Of particular interest and complexity to academics is the introduction of Human Resource Management and whether it really differs from the traditional personnel management. Human Resource Management has been described by Storey (1995:5) as "...a distinctive approach to employment management which seeks to achieve competitive advantage through the strategic deployment of a highly committed and capable workforce, using an integrated array of cultural, structural and personal techniques."
The subject is problematic as there is no agreed definition of the meaning of the concept of human resource management and little evidence of take-up and implementation, (Storey and Sisson, 1993:15).
This paper will firstly consider how human resource management is similar to personnel management and can be considered only as a new title. It will then examine how human resource management is unique and set apart from personnel management. There are many features which are associated with human resource management, however due to space limitations this paper cannot discuss them all. This paper will concentrate on individualism, integration with business planning, commitment by employees and responsibility of driving and delivering the human resource policies by all managers.
Many writers such as Torrington, Guest and Armstrong have argued that human resource management is simply a new title for the orthodox personnel management.
Guest has argued that human resource management was designed to give personnel specialists more status, (1987:506 cited by Sisson, 1989:31). For example a large-scale survey was carried out on corporate managers and found that 80% of personnel chiefs admitted they had an overall human resource policy but when asked could not describe it, (Marginson, 1988 cited in Blyton and Turnbull, 1992:3).
Human resource management can be seen as merely an ideology designed to assist unilateral management in justifying their actions by persuading employees that the organisation cares and is committed to their interests (Sisson 1989 et al). Whether or not human resource management has been implemented or not is also a controversial subject. Training and development which is seen to be essential to a human resource committed firm appears to be of low priority to British firms and little is carried out (Sisson, 1989:34). Rose (2001:100) identified four main similarities between personnel management and human resource management. These are: emphasis on integrating practice with organisational goals; vest practice firmly in line with management; emphasis on the importance of individuals developing their abilities for themselves and the organisation; to recruit the 'right' people for the 'right' jobs in order to integrate practice with organisational goals.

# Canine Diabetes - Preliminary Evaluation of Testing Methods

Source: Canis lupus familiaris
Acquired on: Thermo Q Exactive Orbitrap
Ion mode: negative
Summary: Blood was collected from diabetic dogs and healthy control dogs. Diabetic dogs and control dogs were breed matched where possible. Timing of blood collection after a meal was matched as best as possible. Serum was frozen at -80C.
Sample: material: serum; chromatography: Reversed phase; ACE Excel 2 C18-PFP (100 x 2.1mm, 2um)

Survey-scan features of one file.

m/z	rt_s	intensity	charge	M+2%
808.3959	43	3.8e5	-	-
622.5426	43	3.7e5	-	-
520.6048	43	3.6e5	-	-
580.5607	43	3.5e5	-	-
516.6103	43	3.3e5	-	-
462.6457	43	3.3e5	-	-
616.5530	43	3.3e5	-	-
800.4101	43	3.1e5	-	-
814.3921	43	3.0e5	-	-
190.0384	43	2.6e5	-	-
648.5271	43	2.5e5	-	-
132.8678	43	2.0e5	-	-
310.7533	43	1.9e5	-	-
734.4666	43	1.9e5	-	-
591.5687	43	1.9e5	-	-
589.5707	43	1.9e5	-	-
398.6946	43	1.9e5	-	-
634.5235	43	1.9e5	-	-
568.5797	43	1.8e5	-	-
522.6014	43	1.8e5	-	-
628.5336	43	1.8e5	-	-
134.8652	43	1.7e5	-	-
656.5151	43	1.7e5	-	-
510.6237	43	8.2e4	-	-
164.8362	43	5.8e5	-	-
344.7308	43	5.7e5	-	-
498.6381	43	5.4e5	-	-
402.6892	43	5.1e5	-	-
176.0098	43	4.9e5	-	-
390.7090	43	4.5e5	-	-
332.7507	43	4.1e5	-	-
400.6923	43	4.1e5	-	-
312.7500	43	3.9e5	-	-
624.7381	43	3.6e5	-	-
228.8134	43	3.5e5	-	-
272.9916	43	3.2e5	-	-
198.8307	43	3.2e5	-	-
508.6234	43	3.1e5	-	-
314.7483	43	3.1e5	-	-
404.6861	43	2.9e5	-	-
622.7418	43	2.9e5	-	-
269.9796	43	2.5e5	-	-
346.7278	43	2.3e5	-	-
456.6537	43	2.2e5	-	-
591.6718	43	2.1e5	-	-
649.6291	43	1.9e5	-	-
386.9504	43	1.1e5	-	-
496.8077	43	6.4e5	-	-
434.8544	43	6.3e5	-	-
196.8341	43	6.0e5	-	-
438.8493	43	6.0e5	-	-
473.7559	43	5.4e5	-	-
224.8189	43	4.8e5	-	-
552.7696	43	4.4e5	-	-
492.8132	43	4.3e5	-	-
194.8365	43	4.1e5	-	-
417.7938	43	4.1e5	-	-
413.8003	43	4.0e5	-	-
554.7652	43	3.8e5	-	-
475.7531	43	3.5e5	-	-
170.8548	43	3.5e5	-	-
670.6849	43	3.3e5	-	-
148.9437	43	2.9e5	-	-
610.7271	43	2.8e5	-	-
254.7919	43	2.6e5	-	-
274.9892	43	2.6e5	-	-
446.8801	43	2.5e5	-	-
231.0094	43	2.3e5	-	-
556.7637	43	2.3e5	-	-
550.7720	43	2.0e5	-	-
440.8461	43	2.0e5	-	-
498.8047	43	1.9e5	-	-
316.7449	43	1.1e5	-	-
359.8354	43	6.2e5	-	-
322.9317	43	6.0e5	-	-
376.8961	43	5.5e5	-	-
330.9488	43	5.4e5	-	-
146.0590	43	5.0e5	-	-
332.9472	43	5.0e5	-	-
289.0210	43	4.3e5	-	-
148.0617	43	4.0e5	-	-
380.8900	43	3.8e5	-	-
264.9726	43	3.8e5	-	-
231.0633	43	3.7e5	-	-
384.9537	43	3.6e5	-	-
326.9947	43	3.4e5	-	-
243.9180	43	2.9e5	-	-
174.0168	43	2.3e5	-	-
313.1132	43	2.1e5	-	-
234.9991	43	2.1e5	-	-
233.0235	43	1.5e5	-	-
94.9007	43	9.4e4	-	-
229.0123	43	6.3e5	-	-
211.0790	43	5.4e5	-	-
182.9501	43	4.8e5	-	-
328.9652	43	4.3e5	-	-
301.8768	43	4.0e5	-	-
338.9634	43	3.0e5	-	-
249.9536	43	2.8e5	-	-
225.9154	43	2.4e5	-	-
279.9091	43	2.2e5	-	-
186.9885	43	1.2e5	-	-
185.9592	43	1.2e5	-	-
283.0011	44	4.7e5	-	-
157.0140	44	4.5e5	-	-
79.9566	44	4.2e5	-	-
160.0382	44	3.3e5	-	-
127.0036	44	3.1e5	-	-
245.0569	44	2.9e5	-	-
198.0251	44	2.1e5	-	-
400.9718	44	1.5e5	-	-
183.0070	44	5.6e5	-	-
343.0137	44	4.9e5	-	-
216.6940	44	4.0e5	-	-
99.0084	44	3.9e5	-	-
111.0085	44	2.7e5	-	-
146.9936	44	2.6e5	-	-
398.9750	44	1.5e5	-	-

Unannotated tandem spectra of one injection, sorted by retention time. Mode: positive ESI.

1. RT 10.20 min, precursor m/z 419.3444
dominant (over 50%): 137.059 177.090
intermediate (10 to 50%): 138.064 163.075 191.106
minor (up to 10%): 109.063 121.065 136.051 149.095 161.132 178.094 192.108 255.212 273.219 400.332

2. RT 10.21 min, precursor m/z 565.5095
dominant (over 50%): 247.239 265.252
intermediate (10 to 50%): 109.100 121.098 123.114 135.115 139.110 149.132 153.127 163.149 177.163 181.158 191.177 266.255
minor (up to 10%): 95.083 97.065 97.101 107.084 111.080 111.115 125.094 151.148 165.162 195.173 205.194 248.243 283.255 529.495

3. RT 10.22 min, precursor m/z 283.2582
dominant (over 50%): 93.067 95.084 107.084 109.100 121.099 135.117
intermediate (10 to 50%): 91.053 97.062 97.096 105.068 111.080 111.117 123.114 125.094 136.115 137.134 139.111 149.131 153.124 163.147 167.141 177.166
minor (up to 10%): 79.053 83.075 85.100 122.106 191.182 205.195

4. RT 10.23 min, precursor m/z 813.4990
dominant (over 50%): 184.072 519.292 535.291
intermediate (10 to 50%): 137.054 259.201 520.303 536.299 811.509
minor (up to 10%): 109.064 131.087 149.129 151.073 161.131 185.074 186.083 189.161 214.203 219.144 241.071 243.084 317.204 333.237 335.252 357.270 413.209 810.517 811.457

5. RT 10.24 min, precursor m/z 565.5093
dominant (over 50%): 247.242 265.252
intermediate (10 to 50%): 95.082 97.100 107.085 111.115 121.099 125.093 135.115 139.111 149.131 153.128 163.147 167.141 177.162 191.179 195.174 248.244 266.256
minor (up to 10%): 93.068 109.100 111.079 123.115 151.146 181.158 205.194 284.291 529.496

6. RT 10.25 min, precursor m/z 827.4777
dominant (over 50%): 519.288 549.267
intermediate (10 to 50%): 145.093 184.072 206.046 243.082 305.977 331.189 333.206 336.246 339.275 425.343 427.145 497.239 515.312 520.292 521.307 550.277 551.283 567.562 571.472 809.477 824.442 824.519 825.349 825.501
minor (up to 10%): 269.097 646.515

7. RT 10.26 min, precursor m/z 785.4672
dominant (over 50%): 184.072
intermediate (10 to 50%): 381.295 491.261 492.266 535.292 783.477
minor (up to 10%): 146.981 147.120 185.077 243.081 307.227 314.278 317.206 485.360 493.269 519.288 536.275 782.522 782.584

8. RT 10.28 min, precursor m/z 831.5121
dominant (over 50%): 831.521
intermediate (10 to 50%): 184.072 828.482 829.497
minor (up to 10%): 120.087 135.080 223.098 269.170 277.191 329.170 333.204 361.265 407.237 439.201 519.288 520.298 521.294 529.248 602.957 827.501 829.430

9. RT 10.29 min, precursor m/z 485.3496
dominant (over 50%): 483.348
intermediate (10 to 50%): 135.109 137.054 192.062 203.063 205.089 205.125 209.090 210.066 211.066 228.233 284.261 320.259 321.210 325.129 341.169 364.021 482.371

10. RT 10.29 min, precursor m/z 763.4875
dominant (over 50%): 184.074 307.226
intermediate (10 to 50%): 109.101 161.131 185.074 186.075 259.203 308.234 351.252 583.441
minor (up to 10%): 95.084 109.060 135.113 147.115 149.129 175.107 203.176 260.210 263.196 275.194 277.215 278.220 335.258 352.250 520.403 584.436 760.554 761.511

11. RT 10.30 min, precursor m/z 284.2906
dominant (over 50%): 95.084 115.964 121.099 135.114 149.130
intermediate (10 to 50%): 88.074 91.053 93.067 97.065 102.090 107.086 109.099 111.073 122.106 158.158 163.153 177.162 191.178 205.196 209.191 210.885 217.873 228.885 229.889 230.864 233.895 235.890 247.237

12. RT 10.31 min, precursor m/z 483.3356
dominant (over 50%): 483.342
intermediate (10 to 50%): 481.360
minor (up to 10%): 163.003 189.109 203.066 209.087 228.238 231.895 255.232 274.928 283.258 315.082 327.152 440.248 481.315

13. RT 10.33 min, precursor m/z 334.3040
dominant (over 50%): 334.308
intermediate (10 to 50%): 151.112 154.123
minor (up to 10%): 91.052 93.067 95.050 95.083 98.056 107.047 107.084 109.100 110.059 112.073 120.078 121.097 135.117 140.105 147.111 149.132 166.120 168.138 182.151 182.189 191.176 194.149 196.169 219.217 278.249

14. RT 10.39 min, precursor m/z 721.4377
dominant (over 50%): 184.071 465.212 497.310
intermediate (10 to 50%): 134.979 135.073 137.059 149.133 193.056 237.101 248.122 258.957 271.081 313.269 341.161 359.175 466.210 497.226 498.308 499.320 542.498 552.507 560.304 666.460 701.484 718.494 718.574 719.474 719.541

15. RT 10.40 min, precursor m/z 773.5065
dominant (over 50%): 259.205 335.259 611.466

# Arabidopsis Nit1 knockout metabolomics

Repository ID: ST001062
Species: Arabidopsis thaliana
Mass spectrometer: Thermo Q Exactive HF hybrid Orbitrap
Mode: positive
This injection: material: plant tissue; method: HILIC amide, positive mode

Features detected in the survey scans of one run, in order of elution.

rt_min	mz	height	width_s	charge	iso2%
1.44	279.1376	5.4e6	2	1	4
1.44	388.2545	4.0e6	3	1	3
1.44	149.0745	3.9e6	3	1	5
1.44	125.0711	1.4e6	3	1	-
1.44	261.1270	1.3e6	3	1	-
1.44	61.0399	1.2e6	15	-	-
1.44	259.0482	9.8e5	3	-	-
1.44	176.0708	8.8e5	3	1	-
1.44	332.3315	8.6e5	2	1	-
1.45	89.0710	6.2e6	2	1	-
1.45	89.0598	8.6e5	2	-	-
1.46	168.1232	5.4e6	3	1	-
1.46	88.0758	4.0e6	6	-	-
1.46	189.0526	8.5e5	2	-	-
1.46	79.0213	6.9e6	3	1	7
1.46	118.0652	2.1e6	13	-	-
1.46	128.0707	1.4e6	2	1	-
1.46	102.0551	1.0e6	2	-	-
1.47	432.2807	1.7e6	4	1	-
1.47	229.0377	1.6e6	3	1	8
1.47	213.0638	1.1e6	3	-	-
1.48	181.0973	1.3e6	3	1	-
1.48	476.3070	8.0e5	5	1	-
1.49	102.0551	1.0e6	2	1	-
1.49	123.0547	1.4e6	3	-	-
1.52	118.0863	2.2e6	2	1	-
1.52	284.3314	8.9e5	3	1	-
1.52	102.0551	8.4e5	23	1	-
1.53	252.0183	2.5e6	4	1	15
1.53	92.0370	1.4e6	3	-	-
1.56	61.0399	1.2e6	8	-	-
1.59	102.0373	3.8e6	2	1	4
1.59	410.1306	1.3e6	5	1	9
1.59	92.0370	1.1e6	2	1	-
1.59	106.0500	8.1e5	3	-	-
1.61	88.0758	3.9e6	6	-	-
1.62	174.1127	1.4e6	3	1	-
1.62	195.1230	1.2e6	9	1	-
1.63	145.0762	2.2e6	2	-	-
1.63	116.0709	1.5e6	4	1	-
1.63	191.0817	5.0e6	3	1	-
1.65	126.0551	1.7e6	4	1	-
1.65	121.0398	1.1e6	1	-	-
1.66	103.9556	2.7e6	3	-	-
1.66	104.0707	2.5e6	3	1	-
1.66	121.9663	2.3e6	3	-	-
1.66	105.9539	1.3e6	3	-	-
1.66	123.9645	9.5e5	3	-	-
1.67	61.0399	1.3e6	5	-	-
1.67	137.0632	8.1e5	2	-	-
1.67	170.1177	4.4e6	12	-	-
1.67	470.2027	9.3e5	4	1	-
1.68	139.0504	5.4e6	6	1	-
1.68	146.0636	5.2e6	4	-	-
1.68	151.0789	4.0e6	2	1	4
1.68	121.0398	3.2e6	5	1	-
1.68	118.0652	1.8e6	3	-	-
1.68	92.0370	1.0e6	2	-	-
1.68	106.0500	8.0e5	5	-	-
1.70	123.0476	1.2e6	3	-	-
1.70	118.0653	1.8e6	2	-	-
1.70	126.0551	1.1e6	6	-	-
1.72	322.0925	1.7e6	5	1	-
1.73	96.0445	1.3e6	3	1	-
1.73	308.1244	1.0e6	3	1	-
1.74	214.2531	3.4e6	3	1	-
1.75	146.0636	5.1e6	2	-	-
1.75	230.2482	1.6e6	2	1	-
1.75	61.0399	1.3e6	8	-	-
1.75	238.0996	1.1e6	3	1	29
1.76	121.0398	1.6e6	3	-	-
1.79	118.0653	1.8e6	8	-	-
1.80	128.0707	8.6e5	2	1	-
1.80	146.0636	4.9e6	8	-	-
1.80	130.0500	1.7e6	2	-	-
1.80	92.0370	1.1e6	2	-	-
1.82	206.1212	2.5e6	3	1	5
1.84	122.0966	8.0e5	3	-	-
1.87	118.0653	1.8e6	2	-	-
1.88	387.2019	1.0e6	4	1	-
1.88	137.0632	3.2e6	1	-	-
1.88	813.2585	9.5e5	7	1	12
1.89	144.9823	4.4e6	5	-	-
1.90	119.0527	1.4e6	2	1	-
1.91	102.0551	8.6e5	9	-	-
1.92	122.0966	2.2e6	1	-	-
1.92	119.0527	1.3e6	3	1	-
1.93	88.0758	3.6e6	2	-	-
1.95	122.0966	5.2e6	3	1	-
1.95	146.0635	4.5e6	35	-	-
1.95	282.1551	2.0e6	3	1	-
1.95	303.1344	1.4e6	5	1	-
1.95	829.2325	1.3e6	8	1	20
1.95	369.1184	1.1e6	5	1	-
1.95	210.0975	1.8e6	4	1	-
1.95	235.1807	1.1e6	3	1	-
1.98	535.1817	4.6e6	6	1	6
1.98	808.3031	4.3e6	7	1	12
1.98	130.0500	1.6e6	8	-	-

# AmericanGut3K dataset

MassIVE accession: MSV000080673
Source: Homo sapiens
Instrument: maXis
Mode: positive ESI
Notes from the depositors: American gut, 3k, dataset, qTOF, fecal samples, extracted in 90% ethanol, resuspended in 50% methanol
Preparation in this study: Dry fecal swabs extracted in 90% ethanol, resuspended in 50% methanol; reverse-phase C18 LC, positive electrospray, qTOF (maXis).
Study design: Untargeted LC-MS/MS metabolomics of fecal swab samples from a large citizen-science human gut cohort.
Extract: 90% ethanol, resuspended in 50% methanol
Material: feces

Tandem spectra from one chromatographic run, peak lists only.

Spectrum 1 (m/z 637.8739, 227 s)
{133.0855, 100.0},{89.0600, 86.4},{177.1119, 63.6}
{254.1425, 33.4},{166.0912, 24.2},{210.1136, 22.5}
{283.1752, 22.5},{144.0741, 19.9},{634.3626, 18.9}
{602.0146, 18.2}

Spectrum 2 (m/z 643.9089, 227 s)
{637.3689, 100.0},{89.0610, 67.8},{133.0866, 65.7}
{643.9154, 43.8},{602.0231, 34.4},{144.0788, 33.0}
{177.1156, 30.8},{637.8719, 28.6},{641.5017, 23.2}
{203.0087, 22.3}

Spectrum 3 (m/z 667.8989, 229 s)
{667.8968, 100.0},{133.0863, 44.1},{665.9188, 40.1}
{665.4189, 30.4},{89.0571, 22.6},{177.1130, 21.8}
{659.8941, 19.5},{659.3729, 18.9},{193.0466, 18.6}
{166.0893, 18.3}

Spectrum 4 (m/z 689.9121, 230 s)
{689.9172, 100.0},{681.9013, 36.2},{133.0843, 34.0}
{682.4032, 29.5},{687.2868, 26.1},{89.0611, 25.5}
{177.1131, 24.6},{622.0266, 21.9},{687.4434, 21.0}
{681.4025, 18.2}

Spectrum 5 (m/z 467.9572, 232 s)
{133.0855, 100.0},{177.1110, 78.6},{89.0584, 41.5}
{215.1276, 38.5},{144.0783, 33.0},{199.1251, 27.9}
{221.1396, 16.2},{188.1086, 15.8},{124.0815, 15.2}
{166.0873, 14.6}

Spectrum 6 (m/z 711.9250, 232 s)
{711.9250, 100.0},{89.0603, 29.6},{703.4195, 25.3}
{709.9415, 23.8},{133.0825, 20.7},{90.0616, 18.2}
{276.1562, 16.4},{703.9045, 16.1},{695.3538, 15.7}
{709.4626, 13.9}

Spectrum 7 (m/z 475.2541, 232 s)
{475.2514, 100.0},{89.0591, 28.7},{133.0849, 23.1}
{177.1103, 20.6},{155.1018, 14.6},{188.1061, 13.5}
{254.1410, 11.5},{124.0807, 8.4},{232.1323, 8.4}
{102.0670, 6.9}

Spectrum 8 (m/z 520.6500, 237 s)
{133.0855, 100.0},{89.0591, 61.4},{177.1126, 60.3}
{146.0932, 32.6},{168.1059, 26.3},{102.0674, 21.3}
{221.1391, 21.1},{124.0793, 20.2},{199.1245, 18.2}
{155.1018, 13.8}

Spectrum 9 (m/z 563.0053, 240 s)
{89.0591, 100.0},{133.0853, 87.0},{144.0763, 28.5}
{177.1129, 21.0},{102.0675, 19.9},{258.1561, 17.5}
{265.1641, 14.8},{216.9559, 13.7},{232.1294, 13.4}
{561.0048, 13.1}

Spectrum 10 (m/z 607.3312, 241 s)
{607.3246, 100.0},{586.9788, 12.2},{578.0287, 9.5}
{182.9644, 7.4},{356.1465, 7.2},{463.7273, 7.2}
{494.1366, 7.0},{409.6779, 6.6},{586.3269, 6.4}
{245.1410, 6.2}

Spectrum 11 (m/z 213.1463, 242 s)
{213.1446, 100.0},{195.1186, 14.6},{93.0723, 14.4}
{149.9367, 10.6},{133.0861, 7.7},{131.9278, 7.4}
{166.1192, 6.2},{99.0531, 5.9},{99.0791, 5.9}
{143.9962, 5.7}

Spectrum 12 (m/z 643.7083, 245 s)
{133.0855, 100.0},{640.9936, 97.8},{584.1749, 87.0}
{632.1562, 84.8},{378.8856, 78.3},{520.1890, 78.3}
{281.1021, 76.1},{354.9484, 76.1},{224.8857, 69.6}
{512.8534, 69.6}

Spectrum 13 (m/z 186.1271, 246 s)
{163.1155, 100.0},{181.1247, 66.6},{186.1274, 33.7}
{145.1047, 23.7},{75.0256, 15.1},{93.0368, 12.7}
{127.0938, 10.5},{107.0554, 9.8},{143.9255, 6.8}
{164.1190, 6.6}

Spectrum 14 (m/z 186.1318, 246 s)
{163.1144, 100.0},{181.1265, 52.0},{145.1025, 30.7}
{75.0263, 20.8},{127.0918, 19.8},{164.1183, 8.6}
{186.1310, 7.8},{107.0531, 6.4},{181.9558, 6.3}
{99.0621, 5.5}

However it would be inappropriate to assume that there are no differences between the two.
Firstly human resource management has a more individualistic approach which contrasts to the collectivism involved with personnel management. A human resource department attempts to undermine collectivism and therefore trade unions and collective bargaining, (Sisson 1989:32). It does so by focusing on the individual through individual bargaining and performance rewarding techniques. Instead of pay being bargained over as a local or national group employees are paid according to individual effort.
Also, communication is preferred by managers to be face to face with employees including new concepts such as team briefings and quality circles where employees can give their own opinions. This eliminates the need to co-operate via trade unions which is more common among personnel management (ibid:33).
A survey carried out by Storey in 1992 studied 15 mainstream companies using a checklist including 25 key human resource management variables, (Storey and Sisson, 1993:18-19). The checklist contained critical issues which could be used to measure the movement from personnel...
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